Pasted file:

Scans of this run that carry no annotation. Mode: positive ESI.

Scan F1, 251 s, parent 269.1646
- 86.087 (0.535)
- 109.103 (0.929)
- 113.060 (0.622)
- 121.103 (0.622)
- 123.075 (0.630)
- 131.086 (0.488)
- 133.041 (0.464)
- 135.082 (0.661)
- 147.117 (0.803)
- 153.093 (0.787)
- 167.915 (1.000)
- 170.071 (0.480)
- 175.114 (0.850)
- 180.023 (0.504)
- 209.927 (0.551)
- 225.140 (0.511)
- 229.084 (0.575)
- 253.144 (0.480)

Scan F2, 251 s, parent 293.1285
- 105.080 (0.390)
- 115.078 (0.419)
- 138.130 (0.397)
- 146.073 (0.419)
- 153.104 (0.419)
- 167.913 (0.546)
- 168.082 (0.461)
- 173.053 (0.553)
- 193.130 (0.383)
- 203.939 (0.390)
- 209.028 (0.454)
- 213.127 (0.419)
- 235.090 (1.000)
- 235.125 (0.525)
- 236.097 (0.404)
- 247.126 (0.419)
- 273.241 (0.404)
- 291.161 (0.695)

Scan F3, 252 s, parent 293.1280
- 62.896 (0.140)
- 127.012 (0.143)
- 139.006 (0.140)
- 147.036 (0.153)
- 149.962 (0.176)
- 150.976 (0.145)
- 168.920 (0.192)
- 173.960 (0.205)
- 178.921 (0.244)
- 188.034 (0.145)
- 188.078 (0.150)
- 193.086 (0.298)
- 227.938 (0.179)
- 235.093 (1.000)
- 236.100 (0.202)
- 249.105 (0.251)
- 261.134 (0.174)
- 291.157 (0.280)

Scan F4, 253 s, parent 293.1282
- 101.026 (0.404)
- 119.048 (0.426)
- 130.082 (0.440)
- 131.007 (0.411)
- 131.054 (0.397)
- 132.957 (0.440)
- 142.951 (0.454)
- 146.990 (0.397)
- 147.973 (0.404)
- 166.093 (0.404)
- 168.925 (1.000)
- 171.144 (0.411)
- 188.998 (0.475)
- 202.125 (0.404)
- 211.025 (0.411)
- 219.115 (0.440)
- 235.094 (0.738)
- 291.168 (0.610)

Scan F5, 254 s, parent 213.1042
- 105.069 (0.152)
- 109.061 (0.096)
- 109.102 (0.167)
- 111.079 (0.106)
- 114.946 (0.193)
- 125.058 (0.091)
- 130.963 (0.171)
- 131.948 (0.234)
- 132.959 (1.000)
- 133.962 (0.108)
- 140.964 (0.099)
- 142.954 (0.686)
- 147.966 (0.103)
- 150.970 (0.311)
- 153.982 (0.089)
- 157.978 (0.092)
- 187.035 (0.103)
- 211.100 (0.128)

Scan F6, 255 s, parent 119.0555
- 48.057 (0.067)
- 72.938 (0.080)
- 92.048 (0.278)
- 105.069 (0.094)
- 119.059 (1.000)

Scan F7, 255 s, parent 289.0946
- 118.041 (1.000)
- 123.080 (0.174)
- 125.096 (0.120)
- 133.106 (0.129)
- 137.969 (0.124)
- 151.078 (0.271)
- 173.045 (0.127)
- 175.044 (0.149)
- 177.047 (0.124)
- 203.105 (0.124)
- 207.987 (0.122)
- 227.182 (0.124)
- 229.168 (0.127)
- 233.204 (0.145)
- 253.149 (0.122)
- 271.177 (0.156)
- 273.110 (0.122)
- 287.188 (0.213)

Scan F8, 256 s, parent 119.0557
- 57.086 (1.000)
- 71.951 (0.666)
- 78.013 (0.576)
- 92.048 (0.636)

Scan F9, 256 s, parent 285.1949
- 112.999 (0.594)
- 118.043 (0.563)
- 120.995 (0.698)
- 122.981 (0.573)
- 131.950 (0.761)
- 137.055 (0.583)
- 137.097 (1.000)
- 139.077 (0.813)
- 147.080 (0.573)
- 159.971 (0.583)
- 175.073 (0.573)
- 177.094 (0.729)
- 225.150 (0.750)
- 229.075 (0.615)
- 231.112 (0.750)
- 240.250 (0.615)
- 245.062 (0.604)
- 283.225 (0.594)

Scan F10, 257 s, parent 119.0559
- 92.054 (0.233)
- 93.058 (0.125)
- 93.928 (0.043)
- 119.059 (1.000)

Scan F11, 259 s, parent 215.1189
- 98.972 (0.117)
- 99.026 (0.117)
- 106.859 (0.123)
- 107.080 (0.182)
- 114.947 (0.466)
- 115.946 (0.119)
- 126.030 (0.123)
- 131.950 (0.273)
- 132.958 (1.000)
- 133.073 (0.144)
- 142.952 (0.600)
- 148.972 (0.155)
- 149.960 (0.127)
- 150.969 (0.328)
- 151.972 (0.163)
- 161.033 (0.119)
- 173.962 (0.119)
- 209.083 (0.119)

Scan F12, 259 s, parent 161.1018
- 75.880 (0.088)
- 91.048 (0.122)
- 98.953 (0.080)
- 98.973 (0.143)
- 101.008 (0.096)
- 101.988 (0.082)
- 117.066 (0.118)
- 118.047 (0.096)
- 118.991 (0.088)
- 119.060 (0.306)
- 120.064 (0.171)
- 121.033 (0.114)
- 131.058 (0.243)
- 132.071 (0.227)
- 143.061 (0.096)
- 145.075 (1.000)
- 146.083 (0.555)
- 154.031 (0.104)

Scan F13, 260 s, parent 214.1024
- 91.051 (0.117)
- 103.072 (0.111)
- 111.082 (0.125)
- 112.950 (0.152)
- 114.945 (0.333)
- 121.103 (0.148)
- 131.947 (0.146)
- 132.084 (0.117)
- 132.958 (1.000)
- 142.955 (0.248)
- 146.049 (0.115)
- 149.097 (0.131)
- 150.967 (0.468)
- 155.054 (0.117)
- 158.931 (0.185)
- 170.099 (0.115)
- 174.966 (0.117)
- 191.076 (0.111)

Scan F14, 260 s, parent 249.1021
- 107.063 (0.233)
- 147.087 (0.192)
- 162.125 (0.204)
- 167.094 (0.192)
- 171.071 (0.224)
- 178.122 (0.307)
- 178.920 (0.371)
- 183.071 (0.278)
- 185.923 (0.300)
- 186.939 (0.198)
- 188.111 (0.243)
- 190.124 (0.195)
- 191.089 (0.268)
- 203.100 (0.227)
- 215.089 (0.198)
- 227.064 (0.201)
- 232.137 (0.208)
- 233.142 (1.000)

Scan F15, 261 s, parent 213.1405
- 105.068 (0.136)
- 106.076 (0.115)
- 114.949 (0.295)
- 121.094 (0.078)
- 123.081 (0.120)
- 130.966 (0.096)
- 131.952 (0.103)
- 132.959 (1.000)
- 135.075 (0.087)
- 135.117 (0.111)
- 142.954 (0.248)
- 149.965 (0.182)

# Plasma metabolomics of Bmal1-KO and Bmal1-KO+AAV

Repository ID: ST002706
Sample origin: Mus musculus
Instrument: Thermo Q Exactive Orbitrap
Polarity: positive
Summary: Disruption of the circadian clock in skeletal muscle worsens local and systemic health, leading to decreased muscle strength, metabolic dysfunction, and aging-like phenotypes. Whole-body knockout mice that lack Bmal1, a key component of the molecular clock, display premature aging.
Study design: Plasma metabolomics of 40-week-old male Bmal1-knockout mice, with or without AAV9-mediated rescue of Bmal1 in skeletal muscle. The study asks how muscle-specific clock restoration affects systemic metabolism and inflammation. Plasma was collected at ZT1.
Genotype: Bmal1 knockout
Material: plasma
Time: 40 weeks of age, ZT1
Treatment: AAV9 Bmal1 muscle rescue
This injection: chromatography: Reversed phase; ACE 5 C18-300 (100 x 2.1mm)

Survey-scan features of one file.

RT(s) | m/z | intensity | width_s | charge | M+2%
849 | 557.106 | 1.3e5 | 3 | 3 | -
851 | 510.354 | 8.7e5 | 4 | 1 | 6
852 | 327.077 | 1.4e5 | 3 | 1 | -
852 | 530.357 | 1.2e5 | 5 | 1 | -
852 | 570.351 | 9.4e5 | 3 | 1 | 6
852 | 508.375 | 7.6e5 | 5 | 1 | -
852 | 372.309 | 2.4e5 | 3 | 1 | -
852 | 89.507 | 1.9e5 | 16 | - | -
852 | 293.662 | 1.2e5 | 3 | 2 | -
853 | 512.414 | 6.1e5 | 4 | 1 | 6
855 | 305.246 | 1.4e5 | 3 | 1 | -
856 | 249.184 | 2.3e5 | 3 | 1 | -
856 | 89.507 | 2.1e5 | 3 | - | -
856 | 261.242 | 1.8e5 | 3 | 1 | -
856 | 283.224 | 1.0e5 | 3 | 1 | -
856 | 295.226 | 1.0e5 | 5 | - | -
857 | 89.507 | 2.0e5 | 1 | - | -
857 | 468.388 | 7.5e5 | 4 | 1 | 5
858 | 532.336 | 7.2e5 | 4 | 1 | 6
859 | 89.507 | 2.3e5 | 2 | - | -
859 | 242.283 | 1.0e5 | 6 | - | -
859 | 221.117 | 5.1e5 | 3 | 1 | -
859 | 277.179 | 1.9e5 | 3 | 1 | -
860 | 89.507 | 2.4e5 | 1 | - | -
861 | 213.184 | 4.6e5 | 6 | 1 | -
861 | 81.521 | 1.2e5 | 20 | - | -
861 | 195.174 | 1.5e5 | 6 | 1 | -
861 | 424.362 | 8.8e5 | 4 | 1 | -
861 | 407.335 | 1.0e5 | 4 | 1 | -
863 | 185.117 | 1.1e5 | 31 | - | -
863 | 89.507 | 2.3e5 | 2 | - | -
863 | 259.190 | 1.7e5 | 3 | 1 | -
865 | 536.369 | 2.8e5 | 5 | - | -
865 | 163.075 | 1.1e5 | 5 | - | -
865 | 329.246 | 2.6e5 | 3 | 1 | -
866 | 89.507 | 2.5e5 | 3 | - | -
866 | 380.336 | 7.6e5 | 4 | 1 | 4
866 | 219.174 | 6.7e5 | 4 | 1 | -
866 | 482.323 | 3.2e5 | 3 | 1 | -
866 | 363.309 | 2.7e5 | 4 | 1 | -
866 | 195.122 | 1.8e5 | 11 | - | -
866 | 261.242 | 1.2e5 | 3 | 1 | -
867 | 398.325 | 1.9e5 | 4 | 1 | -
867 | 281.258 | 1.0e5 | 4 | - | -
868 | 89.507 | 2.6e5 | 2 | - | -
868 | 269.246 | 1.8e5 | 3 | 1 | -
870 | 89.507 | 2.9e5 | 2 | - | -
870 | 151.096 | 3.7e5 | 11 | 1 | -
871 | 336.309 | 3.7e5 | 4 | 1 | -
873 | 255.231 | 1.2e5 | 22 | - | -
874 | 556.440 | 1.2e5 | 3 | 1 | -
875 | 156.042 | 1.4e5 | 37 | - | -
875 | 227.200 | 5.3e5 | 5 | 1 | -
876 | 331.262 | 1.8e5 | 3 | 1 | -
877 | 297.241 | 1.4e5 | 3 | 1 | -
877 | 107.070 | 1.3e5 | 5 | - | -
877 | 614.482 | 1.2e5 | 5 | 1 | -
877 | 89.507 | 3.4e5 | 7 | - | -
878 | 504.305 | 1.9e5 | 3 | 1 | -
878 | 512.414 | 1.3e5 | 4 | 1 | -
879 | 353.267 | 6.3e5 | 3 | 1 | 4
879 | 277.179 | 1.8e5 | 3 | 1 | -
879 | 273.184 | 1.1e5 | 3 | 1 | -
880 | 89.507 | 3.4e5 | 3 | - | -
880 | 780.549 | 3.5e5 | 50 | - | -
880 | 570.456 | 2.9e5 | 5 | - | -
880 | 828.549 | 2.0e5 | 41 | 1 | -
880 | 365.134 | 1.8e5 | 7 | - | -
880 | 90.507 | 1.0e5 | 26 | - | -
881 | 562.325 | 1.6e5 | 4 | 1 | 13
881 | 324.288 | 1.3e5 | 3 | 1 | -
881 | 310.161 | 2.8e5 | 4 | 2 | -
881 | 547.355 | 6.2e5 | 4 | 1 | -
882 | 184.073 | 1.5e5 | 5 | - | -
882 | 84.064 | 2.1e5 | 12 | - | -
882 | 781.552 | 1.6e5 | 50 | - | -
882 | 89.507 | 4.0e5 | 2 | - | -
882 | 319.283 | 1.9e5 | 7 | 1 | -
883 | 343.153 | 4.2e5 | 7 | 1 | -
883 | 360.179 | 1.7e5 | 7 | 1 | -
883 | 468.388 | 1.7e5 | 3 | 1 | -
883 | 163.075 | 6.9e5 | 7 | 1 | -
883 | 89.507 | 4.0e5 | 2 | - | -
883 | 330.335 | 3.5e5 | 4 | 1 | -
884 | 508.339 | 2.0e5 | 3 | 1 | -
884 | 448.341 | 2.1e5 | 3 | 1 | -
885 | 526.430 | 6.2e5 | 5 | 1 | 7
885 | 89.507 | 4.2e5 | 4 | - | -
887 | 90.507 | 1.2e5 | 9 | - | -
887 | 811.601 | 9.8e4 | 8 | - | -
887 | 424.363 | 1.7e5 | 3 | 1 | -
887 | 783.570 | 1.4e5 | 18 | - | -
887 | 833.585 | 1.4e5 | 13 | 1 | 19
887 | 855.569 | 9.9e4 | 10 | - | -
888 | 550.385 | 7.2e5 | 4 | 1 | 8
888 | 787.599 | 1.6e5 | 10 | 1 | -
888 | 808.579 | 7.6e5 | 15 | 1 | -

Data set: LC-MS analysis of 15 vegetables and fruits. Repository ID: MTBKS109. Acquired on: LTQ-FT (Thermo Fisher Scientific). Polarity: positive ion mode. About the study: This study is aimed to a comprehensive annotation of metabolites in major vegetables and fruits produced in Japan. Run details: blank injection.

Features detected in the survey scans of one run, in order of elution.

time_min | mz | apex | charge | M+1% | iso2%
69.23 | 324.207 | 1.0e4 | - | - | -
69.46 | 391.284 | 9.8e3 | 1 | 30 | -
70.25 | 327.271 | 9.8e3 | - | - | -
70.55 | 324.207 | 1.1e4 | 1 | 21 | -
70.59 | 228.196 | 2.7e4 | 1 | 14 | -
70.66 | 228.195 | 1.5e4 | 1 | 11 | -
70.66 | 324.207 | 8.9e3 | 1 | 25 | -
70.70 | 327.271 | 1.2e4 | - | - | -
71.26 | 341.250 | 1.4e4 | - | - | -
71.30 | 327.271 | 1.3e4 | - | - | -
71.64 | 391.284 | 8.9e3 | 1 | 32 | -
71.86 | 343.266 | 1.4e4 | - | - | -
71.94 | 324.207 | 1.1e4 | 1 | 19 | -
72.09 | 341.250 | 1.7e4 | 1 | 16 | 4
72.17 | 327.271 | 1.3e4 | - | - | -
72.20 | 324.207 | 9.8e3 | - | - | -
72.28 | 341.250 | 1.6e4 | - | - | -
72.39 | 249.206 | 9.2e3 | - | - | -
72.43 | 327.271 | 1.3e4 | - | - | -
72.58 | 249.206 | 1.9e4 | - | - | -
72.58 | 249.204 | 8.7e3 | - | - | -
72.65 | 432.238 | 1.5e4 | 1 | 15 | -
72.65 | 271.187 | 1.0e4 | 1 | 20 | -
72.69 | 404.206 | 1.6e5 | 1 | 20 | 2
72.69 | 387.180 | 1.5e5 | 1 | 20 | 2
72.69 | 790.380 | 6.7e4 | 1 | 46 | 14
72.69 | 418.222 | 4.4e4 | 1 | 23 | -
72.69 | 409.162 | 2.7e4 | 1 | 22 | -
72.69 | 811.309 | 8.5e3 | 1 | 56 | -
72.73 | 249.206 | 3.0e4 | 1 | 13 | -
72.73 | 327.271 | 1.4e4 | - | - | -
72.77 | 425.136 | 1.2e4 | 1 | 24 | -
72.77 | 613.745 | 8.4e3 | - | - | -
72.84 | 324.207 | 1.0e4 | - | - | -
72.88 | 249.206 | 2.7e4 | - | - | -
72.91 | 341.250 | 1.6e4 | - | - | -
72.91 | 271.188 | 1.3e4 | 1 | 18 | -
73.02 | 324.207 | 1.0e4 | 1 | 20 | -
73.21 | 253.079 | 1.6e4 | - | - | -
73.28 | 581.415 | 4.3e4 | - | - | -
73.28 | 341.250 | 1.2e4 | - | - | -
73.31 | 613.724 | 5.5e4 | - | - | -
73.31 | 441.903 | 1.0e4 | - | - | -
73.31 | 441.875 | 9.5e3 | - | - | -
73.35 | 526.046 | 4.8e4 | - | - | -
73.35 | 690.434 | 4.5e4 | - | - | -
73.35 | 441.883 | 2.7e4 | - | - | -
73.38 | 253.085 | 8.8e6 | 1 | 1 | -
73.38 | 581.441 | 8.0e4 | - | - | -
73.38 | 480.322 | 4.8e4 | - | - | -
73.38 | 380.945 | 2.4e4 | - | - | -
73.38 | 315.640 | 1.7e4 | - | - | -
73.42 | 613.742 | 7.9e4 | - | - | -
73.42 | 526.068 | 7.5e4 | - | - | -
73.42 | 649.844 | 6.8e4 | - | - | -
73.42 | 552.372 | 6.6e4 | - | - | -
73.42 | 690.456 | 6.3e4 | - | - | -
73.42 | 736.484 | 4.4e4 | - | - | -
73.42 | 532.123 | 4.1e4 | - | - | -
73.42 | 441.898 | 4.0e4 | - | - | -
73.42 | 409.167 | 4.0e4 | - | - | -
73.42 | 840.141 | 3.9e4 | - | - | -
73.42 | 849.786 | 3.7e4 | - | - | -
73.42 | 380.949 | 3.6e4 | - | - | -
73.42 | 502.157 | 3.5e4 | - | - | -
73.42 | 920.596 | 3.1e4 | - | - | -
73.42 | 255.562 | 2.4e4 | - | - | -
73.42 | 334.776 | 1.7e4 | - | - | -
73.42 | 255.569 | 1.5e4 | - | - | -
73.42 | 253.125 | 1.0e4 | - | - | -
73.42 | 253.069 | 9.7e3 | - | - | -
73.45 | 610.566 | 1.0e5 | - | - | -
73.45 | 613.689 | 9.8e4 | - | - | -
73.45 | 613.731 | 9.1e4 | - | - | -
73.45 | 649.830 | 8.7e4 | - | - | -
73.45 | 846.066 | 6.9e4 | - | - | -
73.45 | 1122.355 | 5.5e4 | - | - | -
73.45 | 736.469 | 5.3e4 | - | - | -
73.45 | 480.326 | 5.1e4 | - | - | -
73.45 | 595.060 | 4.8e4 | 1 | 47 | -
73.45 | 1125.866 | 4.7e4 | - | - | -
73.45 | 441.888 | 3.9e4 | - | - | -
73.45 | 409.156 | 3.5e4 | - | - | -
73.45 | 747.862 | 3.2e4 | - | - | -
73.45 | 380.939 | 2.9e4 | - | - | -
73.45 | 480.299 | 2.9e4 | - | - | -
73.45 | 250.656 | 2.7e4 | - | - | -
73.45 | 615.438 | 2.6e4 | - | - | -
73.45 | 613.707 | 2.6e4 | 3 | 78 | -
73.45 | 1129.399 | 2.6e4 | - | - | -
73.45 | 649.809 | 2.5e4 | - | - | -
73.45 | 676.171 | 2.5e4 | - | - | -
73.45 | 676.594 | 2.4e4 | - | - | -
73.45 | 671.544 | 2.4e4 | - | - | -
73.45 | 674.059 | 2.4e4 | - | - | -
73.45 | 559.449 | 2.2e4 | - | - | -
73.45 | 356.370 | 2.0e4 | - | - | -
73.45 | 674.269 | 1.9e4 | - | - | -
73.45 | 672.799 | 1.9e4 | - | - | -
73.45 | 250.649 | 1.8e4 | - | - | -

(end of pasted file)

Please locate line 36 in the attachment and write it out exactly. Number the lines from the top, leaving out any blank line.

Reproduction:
- 236.097 (0.404)